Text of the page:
For all of the articles about teen prostitution seen these days, the number of them pale in comparison to the deluge of articles that appeared during the 'popular gust' of 2000, when many articles even turned up in the English language Korean media. Despite the number of articles in English about wonjo gyoje, or teen prostitution, in Korea, it's never gotten the attention from the west that Japan's Enjo Kosai (the same Chinese characters as wonjo gyoje) has (for example, articles like this).

One factor that may contribute to this may be that, while references to Enjo Kosai turn up in popular culture relatively often in Japan (off the top of my head I thought of the films All About Lily Chou-Chou, Love and Pop, Bounce Kogals, Harmful Insect, and Canary (the latter a film I highly recommend)), it's not commonly referred to in Korean films.

The obvious example (which many may think is the only example) is Kim Ki-duk's film Samaritan Girl (Samaria), which is also reviewed here. As this is a fairly well known film, I'll focus more on the other, lesser known films. Suffice to say that this film angered a number of people (most of whom, like those who condemned Lies, have likely never seen it), with a standard complaint that Kim had aired out Korea's dirty laundry for the whole world to see.

Perhaps the first film dealing with this topic, however, was the 60 minute film Teenage Hooker Becomes Killing Machine in Daehakro (대학로에서 매춘하다가 토막살해 당한 여고생 아직 대학로에 있다), which was released in late 2000. The translation of the Korean title is even more amusing than the English title: "The High School Student Who Got Chopped Up While Selling Herself in Daehangno is Still in Daehangno." I don't imagine this film was released in any more than a handful of theatres, and as far as I know, it isn't available in Korea (though it was released on video in Japan). A review can be found here, and some photos can be found here. It's a low budget film with a terrible plot and acting, but it's not without its charms (the soundtrack features 3rd Line Butterfly and Shin Jung-hyun, for example).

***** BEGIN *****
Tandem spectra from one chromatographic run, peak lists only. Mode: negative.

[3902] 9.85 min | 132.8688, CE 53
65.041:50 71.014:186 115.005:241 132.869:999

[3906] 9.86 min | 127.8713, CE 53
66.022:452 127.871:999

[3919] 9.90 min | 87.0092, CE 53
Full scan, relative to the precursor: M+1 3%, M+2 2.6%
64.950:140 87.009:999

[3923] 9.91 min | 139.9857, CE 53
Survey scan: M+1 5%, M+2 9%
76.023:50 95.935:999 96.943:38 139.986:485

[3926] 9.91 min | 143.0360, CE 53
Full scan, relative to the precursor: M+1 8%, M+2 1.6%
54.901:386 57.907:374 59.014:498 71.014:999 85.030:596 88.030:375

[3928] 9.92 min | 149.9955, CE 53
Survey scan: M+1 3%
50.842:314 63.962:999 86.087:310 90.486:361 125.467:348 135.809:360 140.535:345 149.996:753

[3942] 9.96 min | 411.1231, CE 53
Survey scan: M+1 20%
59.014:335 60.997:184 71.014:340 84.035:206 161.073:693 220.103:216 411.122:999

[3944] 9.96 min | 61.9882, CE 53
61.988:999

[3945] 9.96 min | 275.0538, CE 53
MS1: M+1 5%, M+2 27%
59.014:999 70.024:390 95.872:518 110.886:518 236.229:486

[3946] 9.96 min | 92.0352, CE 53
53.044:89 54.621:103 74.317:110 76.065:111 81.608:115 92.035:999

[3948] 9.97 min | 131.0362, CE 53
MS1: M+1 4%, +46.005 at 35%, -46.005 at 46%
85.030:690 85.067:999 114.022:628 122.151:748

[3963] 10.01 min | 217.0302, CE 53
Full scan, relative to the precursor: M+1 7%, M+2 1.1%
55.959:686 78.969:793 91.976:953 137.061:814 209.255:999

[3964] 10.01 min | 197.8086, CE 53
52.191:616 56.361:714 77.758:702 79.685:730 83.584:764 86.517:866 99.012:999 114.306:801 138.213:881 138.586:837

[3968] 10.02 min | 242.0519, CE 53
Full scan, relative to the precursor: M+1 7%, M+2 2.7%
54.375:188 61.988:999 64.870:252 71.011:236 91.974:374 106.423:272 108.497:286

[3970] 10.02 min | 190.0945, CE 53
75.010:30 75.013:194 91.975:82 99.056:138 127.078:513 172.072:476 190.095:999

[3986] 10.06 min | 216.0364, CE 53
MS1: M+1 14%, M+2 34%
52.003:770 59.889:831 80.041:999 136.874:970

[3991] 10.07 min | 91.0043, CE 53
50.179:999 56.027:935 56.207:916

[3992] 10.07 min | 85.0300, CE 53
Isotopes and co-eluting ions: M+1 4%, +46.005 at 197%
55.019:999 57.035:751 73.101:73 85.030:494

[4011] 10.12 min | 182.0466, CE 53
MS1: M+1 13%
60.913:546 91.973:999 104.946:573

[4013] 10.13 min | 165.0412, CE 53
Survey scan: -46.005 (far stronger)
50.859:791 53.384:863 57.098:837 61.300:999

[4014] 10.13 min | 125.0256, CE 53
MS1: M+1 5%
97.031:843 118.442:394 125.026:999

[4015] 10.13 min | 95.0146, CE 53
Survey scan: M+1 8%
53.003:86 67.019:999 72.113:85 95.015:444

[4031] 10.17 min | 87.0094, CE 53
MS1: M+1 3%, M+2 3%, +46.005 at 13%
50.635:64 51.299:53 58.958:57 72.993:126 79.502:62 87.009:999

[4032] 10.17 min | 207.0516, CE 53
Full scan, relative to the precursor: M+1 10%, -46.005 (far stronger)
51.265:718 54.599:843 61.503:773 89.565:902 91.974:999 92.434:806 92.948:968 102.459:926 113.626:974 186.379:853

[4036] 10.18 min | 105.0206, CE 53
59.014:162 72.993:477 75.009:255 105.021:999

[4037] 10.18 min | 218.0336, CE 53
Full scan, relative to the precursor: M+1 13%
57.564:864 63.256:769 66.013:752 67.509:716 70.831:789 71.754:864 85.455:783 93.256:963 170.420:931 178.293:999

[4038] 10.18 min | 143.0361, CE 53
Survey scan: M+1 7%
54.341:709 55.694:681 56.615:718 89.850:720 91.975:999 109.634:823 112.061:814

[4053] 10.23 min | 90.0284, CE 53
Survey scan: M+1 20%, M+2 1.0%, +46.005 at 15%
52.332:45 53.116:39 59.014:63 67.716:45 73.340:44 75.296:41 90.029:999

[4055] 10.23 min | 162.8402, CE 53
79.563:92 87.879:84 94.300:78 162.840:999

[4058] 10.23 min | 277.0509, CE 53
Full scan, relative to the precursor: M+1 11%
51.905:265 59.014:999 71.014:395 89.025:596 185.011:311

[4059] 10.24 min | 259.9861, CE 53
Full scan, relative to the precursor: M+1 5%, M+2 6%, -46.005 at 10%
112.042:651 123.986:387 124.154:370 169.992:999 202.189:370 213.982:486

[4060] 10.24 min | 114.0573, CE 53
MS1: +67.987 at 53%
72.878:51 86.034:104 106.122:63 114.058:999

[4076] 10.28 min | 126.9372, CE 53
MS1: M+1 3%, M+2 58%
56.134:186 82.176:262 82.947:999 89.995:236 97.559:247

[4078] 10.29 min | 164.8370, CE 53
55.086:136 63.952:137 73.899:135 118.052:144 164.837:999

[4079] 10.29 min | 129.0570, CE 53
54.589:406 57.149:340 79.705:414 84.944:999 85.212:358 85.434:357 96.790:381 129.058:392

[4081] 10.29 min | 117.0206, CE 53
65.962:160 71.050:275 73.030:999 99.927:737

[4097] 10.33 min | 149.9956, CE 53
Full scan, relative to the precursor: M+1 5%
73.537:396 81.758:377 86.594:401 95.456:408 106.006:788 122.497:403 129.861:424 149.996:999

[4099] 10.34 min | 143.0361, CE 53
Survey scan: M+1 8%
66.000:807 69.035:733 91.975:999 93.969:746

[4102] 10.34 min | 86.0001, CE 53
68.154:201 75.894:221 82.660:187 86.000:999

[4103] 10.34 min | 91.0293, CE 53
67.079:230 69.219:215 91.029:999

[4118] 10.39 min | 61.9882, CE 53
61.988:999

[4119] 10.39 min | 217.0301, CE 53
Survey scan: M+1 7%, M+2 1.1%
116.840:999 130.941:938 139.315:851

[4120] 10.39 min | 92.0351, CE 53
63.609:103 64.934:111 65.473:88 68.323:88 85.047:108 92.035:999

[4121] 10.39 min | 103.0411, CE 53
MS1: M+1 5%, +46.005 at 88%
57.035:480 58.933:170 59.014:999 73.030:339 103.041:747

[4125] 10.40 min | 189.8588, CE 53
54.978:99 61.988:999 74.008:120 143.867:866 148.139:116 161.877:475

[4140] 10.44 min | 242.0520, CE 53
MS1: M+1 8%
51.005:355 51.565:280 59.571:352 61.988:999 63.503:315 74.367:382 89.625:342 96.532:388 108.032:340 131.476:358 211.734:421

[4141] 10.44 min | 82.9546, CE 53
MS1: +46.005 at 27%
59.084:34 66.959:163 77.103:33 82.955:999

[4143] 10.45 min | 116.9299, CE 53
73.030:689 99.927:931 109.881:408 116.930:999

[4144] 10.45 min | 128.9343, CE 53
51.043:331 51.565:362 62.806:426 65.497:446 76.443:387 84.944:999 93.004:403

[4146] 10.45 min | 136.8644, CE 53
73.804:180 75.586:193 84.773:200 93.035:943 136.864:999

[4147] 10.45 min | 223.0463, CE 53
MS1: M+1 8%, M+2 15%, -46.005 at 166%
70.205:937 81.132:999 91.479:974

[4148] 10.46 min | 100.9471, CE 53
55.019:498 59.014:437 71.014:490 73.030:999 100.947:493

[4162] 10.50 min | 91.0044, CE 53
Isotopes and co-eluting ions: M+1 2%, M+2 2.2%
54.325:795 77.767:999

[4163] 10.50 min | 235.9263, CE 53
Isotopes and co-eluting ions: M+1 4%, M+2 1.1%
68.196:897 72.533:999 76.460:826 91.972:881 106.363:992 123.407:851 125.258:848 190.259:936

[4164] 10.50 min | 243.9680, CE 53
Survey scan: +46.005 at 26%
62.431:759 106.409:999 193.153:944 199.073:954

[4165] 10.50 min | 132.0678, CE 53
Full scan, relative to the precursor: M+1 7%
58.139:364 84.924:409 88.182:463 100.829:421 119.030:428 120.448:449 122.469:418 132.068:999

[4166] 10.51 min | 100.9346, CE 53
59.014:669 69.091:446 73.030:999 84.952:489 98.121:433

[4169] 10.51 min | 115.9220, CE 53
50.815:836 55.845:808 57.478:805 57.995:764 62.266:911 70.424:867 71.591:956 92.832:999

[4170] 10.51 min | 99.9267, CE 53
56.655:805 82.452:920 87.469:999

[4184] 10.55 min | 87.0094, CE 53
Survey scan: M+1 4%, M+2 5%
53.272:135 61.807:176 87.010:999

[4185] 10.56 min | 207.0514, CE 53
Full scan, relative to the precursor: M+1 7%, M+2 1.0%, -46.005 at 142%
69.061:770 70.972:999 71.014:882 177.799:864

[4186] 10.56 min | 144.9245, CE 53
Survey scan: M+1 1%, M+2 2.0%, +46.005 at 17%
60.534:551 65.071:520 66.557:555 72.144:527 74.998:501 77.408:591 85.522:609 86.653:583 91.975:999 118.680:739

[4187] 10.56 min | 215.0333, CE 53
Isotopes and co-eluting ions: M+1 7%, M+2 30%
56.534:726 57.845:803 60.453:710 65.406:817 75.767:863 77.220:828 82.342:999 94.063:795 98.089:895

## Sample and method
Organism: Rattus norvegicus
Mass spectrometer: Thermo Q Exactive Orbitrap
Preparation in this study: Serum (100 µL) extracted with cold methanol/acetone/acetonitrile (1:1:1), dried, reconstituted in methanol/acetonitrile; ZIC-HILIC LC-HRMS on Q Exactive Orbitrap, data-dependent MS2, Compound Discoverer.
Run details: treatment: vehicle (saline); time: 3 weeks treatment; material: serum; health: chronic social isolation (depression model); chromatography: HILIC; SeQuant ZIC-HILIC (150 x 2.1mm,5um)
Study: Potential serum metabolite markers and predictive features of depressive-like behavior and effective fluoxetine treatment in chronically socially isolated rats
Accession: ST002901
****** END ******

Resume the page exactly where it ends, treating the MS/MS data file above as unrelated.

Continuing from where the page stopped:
Three weeks later, in January 2001, Im Sang-soo's second film Tears was released, about street kids in Seoul's Garibong-dong. The girls in the film work in a bar and on one occasion one of them has a wonjo gyoje meeting with a customer in a motel. Though the film didn't do well (it's well worth watching), Im would find more commercial success with his next two films, The Good Lawyers Wife (2003), and President's Last Bang (2005).

Lee Mi-yeon's L'abri (aka Bus Stop), released in March, 2002, deals with the relationship between a hagwon teacher and his 16 year old student, who had been "having sex for money" with a middle aged man. While the girls in Tears were doing it for money to survive, she was doing it out of boredom (and perhaps for spending money - it's been years since I watched it). All and all, it's a pretty depressing film.

Ahn Byung-gi's Phone, released in July 2002, also deals with wonjo gyoje. As this review points out, Ha Ji-won's character "is a journalist who has just finished a controversial expose on a ring of older men paying for sex with teenage girls." Also, by the end of the movie we find out that a married male character had been having sex with a school girl (in what looked like a romantic relationship - hard to know for sure though, seeing as the participants don't outlive this revelation by very long).

In this year's "Wonder Years" (Yeolse sal, Su-ah), the main character (who is 13) befriends a girl who has become a bully, and who also makes money by singing and dancing with older men in norae-bangs.

Oh, but I was talking about Dasepo Girls, wasn't I?